Reading (because that is what is done with Hopkinson’s cookbooks) Roast Chicken and Other Stories (1994) reminds us just what an engaging writer he really is. He tells, of course, how to make one great dish or another, but then goes that extra step and reveals what that dish actually is.
Yes, all the mechanics are there—ingredient choice, strategies and technique, useful tips, hints and shortcuts, but the extra that comes through is his personal affection for the finished product. Never hesitating to let you know that the goal is a happy palate, he makes this food because he clearly just loves it and wants to share it. “It’s so good,” he exclaims now and again.
Oeufs en cocotte, he notes, used to be served at Lacy’s, a favorite London restaurant—”two eggs served up in those little brown and white dishes with handles,” adding that he, himself, “always had three.” Arranged by key ingredient (from asparagus to brains to scallops), the book also includes superb little essays of appreciation and valuable practical approaches.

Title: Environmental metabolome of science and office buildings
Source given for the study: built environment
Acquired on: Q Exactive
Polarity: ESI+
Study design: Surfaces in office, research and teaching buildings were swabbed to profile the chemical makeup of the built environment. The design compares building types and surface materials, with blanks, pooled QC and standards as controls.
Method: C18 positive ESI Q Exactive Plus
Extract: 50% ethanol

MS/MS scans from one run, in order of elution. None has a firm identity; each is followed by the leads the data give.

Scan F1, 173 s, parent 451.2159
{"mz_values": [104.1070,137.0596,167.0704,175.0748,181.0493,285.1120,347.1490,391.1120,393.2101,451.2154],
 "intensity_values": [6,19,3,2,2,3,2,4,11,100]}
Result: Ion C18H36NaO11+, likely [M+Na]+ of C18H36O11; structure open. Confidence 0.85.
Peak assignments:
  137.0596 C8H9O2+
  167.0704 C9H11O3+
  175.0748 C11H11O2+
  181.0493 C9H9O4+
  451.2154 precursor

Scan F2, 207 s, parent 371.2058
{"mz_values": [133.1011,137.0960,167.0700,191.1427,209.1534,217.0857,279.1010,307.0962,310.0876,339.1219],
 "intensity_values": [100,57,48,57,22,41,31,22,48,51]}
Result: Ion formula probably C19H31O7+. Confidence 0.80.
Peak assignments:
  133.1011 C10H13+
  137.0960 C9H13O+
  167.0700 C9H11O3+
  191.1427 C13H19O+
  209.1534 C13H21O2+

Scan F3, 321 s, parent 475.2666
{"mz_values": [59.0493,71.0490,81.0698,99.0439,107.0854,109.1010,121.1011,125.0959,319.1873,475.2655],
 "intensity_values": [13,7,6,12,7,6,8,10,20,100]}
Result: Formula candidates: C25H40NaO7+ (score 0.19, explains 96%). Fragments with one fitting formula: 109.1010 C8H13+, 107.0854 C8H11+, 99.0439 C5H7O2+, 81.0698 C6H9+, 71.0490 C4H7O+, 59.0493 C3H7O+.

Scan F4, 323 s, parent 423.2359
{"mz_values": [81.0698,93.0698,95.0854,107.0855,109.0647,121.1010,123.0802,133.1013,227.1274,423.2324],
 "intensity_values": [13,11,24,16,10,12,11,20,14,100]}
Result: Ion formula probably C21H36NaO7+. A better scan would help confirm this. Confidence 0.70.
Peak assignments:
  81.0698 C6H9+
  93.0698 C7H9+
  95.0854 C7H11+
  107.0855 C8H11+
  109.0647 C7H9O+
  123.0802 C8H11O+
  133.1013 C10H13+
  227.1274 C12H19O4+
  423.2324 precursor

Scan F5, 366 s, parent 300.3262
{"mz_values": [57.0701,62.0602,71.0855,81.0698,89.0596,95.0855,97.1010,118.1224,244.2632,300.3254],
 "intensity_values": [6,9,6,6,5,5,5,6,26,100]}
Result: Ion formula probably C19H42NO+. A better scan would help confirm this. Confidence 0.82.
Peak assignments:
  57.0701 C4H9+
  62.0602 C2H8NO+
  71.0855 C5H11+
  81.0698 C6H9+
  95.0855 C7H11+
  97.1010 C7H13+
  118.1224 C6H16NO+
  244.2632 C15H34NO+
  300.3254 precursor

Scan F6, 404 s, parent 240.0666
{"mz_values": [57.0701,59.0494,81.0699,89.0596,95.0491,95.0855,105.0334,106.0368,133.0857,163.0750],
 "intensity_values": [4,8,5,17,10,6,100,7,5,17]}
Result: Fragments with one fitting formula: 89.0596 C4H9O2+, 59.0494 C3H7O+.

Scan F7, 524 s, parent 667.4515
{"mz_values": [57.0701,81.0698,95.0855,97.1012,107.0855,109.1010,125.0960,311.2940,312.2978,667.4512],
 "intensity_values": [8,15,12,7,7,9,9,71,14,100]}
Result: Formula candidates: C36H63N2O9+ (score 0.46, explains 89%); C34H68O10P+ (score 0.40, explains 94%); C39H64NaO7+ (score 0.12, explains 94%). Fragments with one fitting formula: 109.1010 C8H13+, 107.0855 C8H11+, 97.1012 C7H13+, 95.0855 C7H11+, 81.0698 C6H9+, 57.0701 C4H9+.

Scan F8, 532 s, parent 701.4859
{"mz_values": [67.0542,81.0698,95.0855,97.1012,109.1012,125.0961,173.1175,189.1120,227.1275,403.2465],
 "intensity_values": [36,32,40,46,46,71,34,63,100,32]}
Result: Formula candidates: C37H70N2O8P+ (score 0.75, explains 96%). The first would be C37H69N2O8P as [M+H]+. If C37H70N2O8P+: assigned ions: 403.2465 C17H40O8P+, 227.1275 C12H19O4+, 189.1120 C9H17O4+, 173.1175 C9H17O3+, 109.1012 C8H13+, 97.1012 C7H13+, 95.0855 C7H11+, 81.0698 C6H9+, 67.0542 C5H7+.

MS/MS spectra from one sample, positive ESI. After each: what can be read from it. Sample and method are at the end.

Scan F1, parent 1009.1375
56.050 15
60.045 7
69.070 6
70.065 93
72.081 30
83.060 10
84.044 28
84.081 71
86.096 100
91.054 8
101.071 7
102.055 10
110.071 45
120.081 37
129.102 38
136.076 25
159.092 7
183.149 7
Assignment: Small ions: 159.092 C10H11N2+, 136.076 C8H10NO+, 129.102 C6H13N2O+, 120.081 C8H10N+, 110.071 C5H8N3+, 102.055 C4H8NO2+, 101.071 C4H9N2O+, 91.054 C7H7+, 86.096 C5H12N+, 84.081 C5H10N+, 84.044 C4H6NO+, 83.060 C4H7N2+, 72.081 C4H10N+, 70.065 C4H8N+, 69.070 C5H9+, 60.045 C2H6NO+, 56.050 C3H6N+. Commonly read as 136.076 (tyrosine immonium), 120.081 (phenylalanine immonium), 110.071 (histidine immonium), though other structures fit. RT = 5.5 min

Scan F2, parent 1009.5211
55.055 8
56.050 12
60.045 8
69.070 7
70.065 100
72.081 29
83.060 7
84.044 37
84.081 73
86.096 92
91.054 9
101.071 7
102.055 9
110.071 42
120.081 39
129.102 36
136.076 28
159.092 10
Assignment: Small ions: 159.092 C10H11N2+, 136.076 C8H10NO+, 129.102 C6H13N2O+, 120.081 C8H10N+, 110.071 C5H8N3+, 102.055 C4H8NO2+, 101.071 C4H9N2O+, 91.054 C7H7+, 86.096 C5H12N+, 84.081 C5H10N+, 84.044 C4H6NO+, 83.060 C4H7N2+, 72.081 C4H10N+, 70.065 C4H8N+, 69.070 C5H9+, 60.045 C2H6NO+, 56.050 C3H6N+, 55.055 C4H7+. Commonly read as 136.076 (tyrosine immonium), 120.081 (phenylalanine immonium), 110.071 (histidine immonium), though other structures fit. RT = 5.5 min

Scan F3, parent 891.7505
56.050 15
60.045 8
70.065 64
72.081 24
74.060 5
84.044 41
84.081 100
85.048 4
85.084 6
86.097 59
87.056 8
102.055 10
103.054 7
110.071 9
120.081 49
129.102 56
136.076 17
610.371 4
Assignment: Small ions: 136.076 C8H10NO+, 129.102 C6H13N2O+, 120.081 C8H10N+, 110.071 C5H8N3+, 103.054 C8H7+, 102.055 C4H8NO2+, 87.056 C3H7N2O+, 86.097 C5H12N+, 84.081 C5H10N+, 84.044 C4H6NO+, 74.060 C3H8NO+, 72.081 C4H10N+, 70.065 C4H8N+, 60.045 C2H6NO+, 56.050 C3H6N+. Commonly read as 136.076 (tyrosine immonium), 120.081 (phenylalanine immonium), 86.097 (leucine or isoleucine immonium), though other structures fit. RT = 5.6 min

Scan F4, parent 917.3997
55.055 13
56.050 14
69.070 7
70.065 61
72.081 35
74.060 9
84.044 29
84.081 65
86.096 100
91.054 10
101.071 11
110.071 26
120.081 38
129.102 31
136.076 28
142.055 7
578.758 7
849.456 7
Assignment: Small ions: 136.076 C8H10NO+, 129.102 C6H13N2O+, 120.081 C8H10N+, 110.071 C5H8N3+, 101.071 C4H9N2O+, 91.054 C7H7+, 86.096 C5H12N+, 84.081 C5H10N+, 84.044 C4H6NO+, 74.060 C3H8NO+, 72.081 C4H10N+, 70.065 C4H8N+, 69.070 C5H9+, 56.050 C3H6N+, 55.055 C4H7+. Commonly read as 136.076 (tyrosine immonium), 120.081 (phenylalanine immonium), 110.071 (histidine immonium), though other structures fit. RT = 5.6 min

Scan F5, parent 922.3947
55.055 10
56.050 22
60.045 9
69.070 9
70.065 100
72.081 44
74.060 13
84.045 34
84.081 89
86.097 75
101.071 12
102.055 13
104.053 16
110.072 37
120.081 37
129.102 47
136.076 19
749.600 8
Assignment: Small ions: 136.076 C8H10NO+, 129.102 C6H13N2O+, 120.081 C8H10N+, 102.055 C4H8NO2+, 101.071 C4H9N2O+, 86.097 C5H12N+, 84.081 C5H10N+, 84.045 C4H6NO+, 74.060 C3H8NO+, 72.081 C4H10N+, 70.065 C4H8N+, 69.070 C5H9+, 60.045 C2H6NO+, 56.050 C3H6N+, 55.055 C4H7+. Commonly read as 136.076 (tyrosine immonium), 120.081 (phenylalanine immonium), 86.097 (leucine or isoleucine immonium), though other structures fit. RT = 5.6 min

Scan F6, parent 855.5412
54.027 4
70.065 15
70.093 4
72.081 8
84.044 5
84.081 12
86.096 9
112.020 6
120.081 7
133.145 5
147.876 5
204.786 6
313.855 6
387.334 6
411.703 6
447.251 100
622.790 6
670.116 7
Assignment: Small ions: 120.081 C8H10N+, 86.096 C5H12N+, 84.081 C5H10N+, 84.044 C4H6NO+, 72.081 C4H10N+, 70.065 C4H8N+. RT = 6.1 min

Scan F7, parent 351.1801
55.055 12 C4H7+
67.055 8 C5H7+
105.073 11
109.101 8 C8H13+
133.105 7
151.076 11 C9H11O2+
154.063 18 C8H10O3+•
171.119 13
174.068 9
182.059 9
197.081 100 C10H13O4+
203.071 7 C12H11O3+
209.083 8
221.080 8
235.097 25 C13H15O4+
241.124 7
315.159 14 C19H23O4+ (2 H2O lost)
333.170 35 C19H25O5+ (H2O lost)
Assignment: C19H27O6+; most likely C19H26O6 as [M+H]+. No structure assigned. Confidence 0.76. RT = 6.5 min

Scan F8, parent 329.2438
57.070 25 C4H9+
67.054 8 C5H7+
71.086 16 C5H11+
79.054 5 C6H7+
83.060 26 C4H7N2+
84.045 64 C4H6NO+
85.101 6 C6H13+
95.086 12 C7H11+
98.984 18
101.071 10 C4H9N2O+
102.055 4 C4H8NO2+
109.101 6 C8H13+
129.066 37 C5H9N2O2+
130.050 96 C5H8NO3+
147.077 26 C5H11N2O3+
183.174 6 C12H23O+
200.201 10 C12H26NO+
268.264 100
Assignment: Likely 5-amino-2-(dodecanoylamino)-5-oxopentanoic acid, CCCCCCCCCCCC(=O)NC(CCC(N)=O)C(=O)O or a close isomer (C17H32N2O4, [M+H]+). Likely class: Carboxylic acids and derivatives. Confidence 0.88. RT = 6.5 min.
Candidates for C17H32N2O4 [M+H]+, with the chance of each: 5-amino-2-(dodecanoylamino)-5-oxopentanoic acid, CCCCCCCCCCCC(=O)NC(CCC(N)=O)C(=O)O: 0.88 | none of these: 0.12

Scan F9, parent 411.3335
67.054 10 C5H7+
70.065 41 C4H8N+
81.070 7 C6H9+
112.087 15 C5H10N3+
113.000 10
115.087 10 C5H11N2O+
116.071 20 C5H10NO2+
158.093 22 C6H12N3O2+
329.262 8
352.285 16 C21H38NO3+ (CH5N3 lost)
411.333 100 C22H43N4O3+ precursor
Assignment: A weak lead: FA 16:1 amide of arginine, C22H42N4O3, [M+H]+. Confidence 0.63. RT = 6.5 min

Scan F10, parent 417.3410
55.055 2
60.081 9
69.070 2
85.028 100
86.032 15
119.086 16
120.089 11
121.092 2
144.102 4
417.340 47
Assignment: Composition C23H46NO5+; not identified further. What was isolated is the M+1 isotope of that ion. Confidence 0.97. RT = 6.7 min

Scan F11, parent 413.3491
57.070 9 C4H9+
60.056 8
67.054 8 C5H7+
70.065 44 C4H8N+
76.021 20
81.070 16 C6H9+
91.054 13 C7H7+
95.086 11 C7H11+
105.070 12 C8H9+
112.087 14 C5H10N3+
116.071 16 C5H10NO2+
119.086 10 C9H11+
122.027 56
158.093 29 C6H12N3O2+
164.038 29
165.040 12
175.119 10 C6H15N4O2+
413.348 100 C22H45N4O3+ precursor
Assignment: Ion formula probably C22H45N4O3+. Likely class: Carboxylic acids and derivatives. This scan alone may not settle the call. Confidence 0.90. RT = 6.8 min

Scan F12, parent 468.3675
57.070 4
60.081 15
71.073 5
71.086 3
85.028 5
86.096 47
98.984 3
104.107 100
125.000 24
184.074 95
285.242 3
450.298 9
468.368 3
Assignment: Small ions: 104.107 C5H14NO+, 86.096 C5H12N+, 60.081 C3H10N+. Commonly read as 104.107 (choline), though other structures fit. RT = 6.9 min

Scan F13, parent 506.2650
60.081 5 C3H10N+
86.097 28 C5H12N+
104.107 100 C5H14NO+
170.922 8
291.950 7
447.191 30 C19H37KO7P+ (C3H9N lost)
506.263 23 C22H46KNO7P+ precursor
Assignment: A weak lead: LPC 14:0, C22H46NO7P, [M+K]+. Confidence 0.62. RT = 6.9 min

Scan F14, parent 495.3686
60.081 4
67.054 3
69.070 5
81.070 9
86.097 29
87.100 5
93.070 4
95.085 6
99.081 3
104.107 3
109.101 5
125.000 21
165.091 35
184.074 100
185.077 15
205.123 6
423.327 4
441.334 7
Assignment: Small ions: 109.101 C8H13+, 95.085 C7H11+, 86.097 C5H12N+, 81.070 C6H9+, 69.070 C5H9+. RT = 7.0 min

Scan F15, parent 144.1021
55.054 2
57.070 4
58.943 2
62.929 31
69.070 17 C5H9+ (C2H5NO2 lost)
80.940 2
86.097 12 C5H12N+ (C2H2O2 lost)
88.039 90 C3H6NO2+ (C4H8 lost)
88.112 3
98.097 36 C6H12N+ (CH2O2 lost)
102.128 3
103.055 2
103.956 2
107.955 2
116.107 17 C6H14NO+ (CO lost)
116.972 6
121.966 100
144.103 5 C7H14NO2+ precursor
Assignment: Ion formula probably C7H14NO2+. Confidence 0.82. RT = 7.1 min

British born Hopkinson (1954– ) is an affable fellow of many talents, known to everyone in the 1990s as a star chef (the restaurant Bibendum in London was the place to go), and an accomplished writer. This book, his first, was Britain’s Glenfiddich Award winner and, to the surprise of many, an international best seller.
Becoming, in time, a television personality and a fixture on BBC for many years, he rapidly became well regarded in the U.S. and elsewhere for his unpretentious manner and for the food he cooked, contrasting markedly with certain larger-than-life superstars known for their antics.
Hopkinson retired from restaurant work and had a regular column with The Guardian, to which he still contributes occasionally. He ultimately wrote half a dozen books, but Roast Chicken is surely his best known, written in association with London food critic Lindsey Bareham, who also shared authorship on The Prawn Cocktail Years (1997).
The copy we offer is the first UK edition. The book is in Very Good condition, the jacket showing minimal fraying at the head of the spine and a small tear to a fore edge corner.